Rapid response collecting - an inevitable museum term in the year behind usPublished on 13.01.2021
We followed the year 2020, which will surely be remembered for the COVID-19 pandemic. As the pandemic is still going on, it is too early to talk about all its consequences, especially social and economic ones, as well as those that will leave a mark on the work of museums and other cultural institutions. However, it is necessary to point out that the museums, although closed right at the beginning of the pandemic, remained accessible (and it seems more accessible than ) to the general public. By moving their work to the virtual world, to websites, social networks and other internet platforms, they offered daily virtual tours of exhibitions, lectures, downloads of exhibition catalogs and other publications, as well as new interactive content. At the same time, through the mentioned platforms, they reached out for the objects, visual documentation and narratives that reflected everyday life in quarantine, and later the culture of the "new normal".
These events refocused on topics such as the active participation of museums in community events and emphasized the importance of timely and prompt collection of museum material, which are contained in the rapid response collecting method.
The most famous example of the use of this method is related to the Victoria and Albert Museum and its collection of contemporary objects from the local and global context. This collection was created with the aim of collecting objects with a certain cultural meaning at the moment of the actuality of that meaning, and not retroactively. Among them are objects such as clothes, shoes, fashion accessories, toys and the like, which in the context of certain social events have become symbols of modern protests, the fight against racism, climate change, tragic events in the community, but also design and technological innovation.
In addition to this museum, others have begun to embrace this strategy, especially during the period of documenting the COVID-19 pandemic. A large number of museums have started collecting masks, photographs, personal stories, and even jokes depicting everyday life during a pandemic. Also, ICOM called for collecting material during the pandemic, citing rapid response collecting as one of the steps in supporting the community. The call states that documenting and showing the crisis, its impact and the different ways in which people deal with trauma can enrich collections, give them new meaning and at the same time preserve knowledge and memories for future generations. New topics inspired by COVID-19, the difficulties currently faced by the homeless, the impact on the environment, new urban landscapes and the ways in which cities and communities have been affected by the crisis are cited as some of the topics that should be documented and / or collected.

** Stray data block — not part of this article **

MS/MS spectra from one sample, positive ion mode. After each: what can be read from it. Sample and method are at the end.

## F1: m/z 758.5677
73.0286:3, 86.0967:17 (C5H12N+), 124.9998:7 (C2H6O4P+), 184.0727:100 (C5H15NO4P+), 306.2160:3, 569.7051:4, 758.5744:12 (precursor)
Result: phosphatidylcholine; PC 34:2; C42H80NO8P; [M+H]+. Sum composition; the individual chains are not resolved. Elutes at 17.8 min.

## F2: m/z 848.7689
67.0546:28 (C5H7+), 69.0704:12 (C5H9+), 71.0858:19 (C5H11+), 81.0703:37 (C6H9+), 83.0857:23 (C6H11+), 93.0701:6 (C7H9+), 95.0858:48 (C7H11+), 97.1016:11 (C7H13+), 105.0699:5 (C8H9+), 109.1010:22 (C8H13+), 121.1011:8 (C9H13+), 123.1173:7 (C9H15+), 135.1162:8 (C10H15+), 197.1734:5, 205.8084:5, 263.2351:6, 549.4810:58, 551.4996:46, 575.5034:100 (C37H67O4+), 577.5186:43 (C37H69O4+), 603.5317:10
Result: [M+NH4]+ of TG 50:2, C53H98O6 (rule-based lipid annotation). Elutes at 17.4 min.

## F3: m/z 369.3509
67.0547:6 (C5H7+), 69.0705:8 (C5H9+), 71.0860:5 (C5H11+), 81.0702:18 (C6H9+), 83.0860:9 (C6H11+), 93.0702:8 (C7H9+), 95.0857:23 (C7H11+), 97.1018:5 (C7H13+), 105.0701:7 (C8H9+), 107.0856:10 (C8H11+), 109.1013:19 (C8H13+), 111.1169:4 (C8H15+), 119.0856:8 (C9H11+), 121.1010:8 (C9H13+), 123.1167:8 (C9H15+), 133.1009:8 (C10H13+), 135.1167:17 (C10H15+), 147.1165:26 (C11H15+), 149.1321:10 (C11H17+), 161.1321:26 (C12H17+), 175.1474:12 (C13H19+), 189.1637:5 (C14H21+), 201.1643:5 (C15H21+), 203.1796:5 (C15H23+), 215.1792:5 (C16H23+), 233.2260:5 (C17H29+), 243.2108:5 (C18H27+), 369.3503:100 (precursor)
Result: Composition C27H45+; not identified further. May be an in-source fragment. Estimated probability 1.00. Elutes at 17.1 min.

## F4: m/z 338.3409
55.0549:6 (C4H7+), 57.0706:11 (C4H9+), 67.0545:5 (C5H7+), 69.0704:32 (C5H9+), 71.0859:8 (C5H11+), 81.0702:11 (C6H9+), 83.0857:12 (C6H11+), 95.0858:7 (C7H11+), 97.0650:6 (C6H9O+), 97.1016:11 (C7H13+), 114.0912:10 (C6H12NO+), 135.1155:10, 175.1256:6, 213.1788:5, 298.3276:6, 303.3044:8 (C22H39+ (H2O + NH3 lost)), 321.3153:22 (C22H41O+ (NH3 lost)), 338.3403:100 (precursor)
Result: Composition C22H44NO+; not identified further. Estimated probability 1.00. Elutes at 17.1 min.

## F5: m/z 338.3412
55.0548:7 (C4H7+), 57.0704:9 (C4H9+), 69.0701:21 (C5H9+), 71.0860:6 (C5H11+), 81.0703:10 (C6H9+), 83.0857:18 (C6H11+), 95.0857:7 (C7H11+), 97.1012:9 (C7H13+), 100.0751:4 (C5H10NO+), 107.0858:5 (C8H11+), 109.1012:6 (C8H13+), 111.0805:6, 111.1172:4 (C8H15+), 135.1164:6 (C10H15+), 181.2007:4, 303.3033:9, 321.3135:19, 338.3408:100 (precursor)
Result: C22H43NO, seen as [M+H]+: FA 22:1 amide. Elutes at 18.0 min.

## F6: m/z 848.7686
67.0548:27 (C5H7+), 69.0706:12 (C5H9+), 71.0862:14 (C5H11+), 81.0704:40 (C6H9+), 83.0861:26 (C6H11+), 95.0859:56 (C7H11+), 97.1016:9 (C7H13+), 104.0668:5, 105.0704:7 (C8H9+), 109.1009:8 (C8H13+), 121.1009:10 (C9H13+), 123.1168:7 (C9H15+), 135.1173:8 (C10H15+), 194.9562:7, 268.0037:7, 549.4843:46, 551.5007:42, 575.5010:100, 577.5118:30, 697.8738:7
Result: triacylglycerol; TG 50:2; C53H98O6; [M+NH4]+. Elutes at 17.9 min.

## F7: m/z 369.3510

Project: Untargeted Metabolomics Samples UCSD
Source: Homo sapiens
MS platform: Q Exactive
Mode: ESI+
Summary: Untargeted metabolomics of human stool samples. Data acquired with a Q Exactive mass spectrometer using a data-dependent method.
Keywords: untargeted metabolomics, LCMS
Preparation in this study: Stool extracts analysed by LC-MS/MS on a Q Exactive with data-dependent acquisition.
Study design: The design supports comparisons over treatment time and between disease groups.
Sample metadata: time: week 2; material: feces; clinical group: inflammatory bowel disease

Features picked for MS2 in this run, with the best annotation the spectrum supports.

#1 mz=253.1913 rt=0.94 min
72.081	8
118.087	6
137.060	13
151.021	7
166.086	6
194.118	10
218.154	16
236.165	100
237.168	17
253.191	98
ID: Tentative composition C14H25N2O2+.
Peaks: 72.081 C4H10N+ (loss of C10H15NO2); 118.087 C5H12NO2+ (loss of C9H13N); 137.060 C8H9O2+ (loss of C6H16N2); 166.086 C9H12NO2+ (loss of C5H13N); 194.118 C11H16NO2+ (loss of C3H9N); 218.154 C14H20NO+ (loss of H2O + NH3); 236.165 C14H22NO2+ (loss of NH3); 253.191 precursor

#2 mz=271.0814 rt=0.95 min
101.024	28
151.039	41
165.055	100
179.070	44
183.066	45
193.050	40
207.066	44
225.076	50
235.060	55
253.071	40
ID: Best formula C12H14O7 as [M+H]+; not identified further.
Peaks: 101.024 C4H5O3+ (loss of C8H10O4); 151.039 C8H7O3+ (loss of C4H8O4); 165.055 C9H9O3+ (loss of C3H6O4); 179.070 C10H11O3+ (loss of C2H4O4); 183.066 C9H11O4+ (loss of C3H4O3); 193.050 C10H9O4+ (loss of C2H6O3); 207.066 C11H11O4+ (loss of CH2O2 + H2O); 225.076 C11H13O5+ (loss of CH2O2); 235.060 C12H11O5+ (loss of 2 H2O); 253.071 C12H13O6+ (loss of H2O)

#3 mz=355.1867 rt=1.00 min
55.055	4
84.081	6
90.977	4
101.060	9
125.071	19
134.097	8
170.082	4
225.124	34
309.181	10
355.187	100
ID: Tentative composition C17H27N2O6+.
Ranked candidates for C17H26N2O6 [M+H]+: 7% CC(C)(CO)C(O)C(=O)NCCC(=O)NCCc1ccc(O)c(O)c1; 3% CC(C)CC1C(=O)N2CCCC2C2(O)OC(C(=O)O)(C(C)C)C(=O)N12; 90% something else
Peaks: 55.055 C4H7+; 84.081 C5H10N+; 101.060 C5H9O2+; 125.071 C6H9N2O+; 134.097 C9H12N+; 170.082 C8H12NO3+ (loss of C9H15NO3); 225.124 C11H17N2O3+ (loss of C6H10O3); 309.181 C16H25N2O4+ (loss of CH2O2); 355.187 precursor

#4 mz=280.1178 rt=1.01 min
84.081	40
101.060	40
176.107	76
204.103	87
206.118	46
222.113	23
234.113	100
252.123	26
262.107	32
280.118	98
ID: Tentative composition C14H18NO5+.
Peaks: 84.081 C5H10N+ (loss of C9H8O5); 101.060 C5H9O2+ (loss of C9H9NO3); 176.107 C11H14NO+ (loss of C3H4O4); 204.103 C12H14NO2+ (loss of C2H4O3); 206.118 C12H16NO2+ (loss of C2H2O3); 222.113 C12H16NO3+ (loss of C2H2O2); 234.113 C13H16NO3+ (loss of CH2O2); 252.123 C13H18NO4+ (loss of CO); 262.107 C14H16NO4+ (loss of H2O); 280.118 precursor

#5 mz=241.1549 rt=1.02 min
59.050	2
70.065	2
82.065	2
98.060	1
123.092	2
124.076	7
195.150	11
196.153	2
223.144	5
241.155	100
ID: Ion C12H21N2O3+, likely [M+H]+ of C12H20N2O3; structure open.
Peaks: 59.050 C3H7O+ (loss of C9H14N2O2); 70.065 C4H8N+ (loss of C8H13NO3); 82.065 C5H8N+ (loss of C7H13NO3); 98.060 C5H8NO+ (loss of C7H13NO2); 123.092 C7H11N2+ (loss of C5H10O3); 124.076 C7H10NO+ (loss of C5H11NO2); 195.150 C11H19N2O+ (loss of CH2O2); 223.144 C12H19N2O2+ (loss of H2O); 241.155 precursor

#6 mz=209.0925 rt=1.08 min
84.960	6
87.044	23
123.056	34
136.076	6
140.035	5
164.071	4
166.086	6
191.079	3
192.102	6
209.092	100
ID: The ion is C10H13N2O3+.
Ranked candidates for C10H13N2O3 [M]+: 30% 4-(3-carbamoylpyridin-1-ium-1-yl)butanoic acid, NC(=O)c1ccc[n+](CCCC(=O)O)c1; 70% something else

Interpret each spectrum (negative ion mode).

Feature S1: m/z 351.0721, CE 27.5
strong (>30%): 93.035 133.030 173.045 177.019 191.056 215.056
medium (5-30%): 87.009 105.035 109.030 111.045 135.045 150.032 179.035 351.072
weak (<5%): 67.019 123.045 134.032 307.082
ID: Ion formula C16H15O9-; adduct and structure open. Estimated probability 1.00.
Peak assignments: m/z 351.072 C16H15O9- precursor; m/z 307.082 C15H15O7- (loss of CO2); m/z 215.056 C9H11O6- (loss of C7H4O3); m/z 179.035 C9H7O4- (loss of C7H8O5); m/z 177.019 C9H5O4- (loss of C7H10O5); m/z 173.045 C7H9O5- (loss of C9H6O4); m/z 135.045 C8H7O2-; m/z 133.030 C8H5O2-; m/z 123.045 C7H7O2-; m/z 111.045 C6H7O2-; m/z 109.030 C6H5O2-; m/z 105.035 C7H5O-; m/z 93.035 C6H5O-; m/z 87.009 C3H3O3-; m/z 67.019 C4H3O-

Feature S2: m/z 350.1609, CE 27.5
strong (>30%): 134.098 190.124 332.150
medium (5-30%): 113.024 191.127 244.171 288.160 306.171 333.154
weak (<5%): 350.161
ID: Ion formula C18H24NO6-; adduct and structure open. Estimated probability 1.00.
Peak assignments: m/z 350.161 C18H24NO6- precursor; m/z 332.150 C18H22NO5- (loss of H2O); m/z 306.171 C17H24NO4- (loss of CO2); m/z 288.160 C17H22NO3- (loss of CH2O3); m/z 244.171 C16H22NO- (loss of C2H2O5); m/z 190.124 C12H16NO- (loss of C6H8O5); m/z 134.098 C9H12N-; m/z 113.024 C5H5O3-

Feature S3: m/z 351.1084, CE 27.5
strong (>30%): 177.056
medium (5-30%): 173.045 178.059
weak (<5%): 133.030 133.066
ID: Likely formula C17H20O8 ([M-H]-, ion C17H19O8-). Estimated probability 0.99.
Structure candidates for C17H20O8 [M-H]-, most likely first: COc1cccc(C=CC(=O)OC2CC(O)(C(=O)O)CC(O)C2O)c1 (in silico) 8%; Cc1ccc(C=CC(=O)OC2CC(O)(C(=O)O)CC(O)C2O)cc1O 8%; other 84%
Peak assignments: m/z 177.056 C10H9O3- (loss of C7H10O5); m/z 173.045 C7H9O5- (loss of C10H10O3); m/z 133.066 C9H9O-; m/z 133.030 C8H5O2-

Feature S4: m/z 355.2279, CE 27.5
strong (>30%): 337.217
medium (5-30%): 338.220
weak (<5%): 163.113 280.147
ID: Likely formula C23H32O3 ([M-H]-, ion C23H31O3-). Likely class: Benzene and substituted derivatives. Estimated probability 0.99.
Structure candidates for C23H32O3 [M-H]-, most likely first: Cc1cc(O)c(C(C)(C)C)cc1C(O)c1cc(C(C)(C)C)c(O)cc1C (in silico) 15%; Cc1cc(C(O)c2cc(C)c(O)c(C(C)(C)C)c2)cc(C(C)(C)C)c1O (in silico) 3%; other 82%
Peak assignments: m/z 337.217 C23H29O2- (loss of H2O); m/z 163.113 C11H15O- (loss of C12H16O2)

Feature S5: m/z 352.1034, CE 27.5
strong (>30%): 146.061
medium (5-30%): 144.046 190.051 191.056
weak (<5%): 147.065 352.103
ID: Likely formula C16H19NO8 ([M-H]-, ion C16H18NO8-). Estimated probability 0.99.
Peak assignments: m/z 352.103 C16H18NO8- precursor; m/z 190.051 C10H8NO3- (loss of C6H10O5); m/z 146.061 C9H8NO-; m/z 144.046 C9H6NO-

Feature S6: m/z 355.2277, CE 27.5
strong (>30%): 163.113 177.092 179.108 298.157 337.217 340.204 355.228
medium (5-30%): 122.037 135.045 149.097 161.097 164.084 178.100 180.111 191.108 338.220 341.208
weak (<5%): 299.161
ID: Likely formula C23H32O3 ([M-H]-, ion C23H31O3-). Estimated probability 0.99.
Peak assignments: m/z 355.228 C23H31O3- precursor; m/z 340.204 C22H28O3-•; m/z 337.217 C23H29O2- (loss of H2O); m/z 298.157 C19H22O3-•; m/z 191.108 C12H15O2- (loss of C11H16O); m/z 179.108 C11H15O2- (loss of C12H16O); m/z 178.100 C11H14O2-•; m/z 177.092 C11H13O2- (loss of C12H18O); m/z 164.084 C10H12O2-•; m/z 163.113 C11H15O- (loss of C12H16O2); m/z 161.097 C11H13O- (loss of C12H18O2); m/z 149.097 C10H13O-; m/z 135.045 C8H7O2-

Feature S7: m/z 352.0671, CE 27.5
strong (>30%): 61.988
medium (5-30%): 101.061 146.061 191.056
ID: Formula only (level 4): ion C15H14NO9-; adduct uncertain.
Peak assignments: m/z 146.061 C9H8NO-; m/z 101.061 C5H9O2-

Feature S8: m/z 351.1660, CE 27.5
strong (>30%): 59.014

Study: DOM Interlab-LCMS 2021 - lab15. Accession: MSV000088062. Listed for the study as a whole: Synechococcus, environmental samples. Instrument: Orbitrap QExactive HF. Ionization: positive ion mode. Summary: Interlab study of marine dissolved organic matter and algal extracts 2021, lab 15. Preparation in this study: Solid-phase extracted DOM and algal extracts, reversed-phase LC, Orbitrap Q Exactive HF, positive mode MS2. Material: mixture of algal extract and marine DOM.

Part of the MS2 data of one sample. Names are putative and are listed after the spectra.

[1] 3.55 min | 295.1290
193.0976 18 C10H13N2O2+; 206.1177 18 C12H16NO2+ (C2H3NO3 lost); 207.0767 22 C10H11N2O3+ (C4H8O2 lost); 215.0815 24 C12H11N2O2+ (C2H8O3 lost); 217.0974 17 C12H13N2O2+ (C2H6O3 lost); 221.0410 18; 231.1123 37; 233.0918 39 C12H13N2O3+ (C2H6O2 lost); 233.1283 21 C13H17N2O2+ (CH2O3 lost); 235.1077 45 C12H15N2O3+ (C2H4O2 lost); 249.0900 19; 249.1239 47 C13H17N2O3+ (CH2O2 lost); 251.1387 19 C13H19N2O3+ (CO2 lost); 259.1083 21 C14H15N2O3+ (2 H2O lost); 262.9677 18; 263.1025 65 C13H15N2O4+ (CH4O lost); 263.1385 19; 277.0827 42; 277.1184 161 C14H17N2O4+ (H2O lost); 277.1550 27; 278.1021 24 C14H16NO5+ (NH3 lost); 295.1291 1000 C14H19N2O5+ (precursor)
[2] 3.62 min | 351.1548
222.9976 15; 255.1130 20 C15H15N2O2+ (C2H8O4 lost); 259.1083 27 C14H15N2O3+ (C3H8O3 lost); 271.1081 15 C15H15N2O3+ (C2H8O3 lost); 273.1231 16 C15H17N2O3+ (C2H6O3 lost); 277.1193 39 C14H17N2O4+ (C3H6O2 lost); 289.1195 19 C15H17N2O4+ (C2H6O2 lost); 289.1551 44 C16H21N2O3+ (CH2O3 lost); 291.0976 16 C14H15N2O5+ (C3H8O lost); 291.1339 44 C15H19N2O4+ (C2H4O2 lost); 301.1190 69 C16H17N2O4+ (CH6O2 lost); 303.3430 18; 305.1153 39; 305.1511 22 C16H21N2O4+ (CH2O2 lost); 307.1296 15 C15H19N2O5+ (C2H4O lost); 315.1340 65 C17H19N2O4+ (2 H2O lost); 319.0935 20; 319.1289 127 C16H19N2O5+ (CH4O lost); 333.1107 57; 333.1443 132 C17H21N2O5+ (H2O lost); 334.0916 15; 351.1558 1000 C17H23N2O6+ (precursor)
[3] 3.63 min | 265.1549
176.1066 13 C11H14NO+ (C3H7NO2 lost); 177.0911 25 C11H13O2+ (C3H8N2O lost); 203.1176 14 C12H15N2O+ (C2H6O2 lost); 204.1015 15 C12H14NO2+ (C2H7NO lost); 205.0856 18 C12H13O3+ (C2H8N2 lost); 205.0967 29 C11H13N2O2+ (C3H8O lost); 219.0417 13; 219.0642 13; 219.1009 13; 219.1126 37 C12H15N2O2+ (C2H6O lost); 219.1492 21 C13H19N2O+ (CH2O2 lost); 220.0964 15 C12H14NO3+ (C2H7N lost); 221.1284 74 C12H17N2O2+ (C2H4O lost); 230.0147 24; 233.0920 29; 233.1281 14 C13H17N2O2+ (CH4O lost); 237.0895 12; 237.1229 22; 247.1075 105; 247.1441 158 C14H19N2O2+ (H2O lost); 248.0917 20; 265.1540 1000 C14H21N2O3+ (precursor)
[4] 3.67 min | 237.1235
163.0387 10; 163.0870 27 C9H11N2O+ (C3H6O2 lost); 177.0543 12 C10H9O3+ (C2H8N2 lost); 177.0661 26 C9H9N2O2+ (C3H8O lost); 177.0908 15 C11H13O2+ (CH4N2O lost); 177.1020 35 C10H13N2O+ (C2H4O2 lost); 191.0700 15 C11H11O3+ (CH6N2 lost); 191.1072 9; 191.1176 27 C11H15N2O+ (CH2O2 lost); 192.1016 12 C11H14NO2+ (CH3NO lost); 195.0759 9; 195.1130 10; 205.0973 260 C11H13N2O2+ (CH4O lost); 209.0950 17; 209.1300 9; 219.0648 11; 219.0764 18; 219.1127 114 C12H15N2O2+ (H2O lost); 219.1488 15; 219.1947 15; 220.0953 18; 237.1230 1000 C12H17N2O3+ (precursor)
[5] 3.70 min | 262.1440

One of our programs related to documenting of this pandemic is intended for children and youth. As we recognized them as a group that, together with the elderly, was particularly affected by quarantine, we launched the initiative "... And then Corona came to the door ..." (... Und dann stand Corona vor der Tür ...), which involves their voices in creating an image of everyday life during a pandemic. The proposed material included photographs, short videos, comics, texts and drawings, through which children and young people can present the time they spent without direct contact with their peers, without going to school, in online classes, as well as play, lessons and socializing while wearing masks and numerous restrictions. The collected material is published every Friday on our digital platforms and social networks.
Although the consequences of the pandemic on museum work are yet to be summarized, as well as the impact of the rapid response collecting method in documenting the pandemic, the validity of collected material, resolving ethical dilemmas and creating new guidelines in all areas of work, it is clear that museums must be prepared to respond quickly to what is happening in society or community and to gather testimonies about that. This reaffirms the correctness of the view that objects can no longer be collected just because of their historically confirmed importance, but because of their current significance, which allows museums to engage in the contemporary moment and refer to real life.